Developed market stocks posted losses in the first quarter. Although markets rallied strongly in the second half of the three-month period, those gains didn't offset the losses in the first half of the period. Japan and other developed Asian markets underperformed the UK and most developed European markets. Overall, emerging markets handily outperformed, led by double-digit gains in Latin America and emerging Europe. Emerging Asian markets produced mixed performance, with China and India declining, while South Korea and Taiwan generated solid results. Sector performance was disparate within the MSCI All Country World Index. The energy, materials, utilities, and telecommunication services sectors provided strong gains, while health care and financials posted large losses. The U.S. dollar weakened versus most currencies, which benefited returns for dollar-based investors holding non-U.S. securities.
The International Stock Fund returned −0.26% in the quarter compared with −0.26% for the MSCI All Country World Index ex USA and −1.79% for the Lipper International Multi-Cap Growth Funds Average. For the 12 months ended March 31, 2016, the fund returned −6.93% versus −8.78% for the MSCI All Country World Index ex USA and −5.91% for the Lipper International Multi-Cap Growth Funds Average. The fund's average annual total returns were −6.93%, 2.70%, and 2.91% for the 1-, 5-, and 10-year periods, respectively, as of March 31, 2016. The fund's expense ratio was 0.83% as of its fiscal year ended October 31, 2015.
For up-to-date standardized total returns, including the most recent month-end performance, please click on the Performance tab, above.
Current performance may be lower or higher than the quoted past performance, which cannot guarantee future results.
Share price, principal value, and return will vary and you may have a gain or loss when you sell your shares.
The International Stock Fund charges a 2%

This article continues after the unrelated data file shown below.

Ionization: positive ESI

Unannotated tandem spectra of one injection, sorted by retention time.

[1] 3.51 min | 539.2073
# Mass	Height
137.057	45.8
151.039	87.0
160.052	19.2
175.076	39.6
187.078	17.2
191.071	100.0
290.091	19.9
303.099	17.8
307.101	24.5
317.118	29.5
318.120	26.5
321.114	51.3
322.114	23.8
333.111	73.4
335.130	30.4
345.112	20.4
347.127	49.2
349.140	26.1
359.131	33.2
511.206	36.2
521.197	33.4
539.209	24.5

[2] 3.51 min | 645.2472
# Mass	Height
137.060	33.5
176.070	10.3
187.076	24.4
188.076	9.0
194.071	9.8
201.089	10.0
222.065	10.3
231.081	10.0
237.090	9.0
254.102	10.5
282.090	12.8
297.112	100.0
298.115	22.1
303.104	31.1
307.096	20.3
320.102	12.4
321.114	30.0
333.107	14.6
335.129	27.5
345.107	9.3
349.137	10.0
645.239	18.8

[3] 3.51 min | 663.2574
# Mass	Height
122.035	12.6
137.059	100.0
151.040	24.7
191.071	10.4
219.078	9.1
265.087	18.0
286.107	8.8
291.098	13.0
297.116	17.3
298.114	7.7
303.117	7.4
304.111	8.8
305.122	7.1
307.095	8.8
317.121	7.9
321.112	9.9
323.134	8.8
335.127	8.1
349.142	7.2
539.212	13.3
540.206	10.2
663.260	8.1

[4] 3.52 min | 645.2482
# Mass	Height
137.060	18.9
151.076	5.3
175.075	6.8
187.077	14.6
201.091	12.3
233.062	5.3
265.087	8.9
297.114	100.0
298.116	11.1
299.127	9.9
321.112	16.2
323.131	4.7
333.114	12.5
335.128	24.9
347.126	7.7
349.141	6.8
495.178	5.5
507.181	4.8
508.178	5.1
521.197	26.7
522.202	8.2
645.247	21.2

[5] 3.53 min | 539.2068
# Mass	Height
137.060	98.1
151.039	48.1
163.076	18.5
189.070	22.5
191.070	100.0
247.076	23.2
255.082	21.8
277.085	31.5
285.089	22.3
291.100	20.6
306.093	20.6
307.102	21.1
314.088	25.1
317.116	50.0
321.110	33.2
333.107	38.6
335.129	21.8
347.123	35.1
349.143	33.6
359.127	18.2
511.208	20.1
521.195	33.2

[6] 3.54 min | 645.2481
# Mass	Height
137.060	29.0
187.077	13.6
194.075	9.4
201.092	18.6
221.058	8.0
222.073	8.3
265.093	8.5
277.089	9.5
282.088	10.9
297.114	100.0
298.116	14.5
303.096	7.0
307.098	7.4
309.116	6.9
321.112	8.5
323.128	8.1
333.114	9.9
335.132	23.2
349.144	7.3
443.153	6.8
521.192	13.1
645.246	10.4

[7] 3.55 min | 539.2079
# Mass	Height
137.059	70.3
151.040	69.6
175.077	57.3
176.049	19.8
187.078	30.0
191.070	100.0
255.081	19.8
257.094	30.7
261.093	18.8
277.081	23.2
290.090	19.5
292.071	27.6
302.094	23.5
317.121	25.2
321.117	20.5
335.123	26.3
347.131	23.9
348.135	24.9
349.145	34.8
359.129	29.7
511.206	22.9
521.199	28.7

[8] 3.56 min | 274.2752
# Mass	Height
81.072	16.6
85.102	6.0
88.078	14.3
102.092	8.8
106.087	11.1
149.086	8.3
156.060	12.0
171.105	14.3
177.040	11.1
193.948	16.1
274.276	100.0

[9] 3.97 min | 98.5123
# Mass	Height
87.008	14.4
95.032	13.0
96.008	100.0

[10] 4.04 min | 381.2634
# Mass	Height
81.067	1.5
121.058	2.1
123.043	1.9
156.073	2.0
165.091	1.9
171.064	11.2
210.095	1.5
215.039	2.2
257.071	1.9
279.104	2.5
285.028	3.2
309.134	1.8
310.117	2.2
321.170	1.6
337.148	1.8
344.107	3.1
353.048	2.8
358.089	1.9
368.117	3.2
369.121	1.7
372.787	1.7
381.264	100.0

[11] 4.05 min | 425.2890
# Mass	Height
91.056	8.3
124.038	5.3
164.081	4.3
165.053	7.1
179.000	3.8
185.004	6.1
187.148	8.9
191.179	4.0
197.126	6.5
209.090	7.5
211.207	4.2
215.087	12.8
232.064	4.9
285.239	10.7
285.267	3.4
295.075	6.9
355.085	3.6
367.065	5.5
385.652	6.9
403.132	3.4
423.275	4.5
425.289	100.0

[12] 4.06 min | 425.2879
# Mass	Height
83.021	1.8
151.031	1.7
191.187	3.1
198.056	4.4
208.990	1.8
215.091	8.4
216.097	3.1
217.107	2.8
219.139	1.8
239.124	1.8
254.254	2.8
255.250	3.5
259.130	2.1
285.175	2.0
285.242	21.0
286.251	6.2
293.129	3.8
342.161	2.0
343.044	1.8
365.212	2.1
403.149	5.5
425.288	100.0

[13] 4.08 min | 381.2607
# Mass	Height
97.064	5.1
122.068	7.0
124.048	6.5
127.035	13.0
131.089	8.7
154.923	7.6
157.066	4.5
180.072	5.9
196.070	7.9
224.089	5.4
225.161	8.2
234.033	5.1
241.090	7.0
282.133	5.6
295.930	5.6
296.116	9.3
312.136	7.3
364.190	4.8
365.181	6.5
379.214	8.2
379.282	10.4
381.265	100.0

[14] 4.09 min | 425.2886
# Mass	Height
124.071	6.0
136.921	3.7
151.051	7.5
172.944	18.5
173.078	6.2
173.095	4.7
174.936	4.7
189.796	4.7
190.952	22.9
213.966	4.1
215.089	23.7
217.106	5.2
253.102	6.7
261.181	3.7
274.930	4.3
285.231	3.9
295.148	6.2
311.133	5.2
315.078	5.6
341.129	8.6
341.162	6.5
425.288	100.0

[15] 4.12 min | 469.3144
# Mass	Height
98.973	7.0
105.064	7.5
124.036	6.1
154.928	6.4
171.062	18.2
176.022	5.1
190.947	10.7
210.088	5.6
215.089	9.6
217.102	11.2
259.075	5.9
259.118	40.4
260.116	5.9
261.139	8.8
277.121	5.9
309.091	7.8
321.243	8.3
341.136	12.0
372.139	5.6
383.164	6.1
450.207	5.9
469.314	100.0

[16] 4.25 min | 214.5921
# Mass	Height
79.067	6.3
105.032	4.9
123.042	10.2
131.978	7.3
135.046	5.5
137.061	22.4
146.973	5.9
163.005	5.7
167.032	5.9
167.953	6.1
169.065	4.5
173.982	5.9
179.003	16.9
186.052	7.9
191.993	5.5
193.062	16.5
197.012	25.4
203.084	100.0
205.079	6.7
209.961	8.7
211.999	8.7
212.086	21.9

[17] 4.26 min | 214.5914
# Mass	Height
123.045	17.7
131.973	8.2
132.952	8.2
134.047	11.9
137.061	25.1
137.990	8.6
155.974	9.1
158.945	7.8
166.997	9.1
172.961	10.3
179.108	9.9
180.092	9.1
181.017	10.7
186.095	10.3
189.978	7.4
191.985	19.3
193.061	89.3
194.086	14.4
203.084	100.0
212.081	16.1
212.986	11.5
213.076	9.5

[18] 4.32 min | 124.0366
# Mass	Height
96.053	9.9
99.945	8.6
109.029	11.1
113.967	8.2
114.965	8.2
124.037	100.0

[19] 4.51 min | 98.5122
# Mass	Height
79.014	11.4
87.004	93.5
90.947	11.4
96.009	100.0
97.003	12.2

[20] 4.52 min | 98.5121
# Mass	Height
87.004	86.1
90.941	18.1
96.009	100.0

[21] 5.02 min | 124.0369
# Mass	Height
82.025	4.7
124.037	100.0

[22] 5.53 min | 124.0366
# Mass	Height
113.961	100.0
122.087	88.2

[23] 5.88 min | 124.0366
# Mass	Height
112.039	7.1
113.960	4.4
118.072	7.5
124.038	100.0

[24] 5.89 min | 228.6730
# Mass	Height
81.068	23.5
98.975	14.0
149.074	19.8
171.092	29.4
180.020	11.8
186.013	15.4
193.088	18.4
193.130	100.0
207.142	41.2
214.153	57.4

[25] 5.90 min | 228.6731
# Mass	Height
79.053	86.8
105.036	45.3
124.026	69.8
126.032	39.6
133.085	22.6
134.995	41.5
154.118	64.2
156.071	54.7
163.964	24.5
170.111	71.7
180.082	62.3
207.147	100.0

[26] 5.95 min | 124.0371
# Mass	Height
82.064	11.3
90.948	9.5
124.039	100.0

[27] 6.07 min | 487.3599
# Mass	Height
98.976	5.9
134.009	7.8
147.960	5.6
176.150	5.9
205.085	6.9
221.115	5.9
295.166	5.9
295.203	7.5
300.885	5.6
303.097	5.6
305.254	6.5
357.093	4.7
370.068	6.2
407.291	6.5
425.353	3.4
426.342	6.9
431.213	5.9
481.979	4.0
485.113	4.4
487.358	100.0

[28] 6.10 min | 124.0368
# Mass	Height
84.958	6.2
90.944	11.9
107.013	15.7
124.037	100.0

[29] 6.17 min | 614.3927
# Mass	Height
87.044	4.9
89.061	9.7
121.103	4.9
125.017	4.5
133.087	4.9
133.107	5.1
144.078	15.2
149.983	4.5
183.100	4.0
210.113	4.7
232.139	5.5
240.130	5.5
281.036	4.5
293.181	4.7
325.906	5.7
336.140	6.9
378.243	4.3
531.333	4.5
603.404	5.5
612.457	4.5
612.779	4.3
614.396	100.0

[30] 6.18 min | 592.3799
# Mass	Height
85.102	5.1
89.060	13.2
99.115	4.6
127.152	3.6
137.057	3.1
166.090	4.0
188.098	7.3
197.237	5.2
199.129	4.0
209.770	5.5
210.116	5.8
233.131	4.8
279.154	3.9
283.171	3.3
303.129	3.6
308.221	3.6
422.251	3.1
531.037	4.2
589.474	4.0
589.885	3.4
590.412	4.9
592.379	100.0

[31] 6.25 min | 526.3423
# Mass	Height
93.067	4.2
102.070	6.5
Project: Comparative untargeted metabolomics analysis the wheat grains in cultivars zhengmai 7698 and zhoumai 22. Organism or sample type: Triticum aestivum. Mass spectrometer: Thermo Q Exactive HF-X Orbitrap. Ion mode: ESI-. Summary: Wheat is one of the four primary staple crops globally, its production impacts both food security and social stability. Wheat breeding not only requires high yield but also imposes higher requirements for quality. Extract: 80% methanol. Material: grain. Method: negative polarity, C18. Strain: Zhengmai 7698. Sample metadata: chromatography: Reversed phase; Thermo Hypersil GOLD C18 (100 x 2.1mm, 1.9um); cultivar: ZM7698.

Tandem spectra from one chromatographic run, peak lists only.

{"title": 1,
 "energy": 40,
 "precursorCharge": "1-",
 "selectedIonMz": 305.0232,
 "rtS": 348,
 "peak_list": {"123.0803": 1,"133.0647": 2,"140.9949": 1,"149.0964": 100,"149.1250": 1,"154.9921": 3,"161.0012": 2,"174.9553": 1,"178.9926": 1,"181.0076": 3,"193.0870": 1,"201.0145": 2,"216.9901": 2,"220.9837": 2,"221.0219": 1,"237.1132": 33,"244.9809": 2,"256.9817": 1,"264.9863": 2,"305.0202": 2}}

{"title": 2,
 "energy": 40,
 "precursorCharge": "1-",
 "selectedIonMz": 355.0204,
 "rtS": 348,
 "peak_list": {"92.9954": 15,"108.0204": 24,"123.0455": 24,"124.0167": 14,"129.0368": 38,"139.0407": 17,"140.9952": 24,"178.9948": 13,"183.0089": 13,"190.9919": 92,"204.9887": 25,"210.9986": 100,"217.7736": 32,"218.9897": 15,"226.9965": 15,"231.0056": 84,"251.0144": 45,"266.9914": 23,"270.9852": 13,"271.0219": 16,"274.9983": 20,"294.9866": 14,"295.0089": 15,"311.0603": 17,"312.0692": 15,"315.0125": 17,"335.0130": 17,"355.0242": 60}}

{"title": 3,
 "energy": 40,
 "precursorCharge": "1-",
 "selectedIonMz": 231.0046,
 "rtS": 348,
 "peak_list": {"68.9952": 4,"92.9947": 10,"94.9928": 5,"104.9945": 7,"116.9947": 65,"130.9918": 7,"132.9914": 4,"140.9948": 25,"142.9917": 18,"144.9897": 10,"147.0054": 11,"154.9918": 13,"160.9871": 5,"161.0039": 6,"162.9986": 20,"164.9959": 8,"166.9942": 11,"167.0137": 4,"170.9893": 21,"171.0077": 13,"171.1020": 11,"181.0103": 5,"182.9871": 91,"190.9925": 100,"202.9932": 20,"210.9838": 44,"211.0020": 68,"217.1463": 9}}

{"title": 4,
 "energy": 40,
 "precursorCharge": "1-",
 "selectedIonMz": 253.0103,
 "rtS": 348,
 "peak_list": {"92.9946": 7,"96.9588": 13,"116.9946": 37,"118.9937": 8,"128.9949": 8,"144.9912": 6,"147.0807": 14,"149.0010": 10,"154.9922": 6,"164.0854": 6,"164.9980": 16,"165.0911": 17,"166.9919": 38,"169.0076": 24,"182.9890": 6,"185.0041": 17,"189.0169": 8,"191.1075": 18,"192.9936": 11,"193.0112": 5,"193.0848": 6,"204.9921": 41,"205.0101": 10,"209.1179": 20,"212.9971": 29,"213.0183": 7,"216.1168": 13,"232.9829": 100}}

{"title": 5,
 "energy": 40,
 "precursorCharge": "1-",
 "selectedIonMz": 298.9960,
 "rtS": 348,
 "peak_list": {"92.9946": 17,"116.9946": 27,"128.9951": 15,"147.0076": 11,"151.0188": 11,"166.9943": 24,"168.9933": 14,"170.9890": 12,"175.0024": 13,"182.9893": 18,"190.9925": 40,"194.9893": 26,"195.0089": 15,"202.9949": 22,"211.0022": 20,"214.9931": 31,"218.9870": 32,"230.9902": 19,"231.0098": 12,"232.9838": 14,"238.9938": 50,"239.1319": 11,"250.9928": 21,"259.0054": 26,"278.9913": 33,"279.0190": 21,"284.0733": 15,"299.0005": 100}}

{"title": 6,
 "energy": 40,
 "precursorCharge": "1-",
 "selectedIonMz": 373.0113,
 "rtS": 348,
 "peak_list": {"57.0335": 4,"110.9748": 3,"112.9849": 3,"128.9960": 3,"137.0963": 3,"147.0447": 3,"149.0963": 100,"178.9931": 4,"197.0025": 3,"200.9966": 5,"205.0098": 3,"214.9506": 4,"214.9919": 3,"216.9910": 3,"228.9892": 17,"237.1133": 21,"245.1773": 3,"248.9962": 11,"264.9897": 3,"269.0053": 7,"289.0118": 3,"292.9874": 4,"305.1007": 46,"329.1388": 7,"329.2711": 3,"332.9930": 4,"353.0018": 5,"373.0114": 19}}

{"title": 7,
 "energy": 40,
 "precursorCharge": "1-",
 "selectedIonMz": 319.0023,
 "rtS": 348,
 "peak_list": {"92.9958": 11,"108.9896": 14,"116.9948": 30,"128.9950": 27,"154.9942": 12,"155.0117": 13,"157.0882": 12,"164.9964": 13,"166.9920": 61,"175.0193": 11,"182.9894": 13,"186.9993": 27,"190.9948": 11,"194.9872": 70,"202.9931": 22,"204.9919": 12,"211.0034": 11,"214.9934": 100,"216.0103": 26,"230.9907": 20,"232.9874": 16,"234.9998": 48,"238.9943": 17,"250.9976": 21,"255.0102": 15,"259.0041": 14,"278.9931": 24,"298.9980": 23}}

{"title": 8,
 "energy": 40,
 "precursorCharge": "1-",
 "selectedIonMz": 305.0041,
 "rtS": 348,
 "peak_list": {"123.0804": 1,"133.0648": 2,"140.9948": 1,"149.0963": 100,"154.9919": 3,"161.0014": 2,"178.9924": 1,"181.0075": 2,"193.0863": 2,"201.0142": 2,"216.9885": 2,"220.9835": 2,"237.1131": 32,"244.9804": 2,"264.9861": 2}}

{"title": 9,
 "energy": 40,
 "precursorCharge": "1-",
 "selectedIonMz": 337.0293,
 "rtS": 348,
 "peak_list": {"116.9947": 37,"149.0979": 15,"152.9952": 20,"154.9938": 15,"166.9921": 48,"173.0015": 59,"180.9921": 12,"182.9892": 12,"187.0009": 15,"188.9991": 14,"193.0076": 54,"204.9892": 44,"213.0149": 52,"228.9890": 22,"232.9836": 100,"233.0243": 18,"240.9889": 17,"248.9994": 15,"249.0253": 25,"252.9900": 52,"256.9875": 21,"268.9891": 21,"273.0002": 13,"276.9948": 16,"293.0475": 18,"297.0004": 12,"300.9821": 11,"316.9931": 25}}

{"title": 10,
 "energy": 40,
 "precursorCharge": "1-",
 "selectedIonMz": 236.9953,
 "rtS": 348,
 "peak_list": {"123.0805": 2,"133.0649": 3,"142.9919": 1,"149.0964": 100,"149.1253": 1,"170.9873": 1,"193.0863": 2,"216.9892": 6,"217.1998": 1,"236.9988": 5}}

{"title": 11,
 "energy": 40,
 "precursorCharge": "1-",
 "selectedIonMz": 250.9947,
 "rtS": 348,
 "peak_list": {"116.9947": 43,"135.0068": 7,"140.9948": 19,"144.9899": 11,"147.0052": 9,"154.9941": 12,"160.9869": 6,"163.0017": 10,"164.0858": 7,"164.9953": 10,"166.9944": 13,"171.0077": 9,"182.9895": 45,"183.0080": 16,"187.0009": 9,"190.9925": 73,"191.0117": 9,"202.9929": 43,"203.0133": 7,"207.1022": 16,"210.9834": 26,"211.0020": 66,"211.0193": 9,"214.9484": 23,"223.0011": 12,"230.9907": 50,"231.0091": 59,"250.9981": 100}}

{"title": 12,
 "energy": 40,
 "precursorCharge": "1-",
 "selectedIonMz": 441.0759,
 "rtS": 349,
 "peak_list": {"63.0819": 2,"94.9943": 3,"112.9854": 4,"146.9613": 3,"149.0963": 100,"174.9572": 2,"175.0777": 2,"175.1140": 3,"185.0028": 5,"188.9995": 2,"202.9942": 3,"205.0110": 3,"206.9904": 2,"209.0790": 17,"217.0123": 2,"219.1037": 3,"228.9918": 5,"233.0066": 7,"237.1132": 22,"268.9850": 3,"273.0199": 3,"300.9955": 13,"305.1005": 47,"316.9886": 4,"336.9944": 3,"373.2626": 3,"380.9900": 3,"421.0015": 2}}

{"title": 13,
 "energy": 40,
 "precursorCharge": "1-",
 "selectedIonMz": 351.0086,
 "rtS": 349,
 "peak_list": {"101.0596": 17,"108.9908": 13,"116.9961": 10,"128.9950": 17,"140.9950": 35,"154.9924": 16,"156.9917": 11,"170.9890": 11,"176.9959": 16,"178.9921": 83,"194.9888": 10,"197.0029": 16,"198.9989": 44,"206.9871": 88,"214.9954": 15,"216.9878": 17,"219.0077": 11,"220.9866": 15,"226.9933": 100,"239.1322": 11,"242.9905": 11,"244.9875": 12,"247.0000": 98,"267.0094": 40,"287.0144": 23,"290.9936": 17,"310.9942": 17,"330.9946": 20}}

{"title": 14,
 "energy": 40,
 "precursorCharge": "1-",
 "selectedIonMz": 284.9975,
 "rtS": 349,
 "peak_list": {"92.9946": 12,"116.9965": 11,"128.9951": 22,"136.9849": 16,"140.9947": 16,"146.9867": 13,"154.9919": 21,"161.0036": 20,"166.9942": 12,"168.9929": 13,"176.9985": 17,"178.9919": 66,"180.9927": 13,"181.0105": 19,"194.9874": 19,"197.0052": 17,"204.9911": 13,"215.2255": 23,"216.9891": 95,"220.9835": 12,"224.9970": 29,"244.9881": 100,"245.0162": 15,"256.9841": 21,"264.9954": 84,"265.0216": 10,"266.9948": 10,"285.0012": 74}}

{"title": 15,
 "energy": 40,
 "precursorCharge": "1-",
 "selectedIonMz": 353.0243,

redemption fee on shares held 90 days or less.
The performance information shown does not reflect the deduction of the redemption fee;
if it did, the performance would be lower.
The portfolio remained overweight to growth-focused sectors, including consumer discretionary, information technology, health care, and industrials, and underweight to slower-growth sectors, such as consumer staples, materials, utilities, and financials. Overall, stock selection generated a positive relative performance contribution, but allocation decisions detracted from our comparison with the benchmark. We look to own companies that generate steady, above-average free cash flow, revenues, and earnings growth. We are finding what we view as the best growth companies in the industrials, technology, and consumer discretionary sectors. At the end of March, nearly 50% of the portfolio was invested in developed European markets including the UK, emerging markets exposure totaled approximately 20%, and Japan accounted for about 15% of the portfolio.
Our global economic growth expectations remain modest over the next several quarters. Signs of improvement in Europe are supported by aggressive quantitative easing, low energy costs, and an improving credit environment. However, high unemployment, elevated debt levels, geopolitical uncertainties, and lingering structural issues remain near-term concerns. Falling oil and commodity prices have created broad disparities across the emerging markets universe. This has helped some countries that benefit from lower resource costs but continued to weigh on the commodity-related exporters. We remain optimistic on the intermediate- and longer-term prospects for international markets, but our near-term outlook remains somewhat guarded given the recent weakness in global trade, lowered forecasts for global economic growth, and heightened volatility.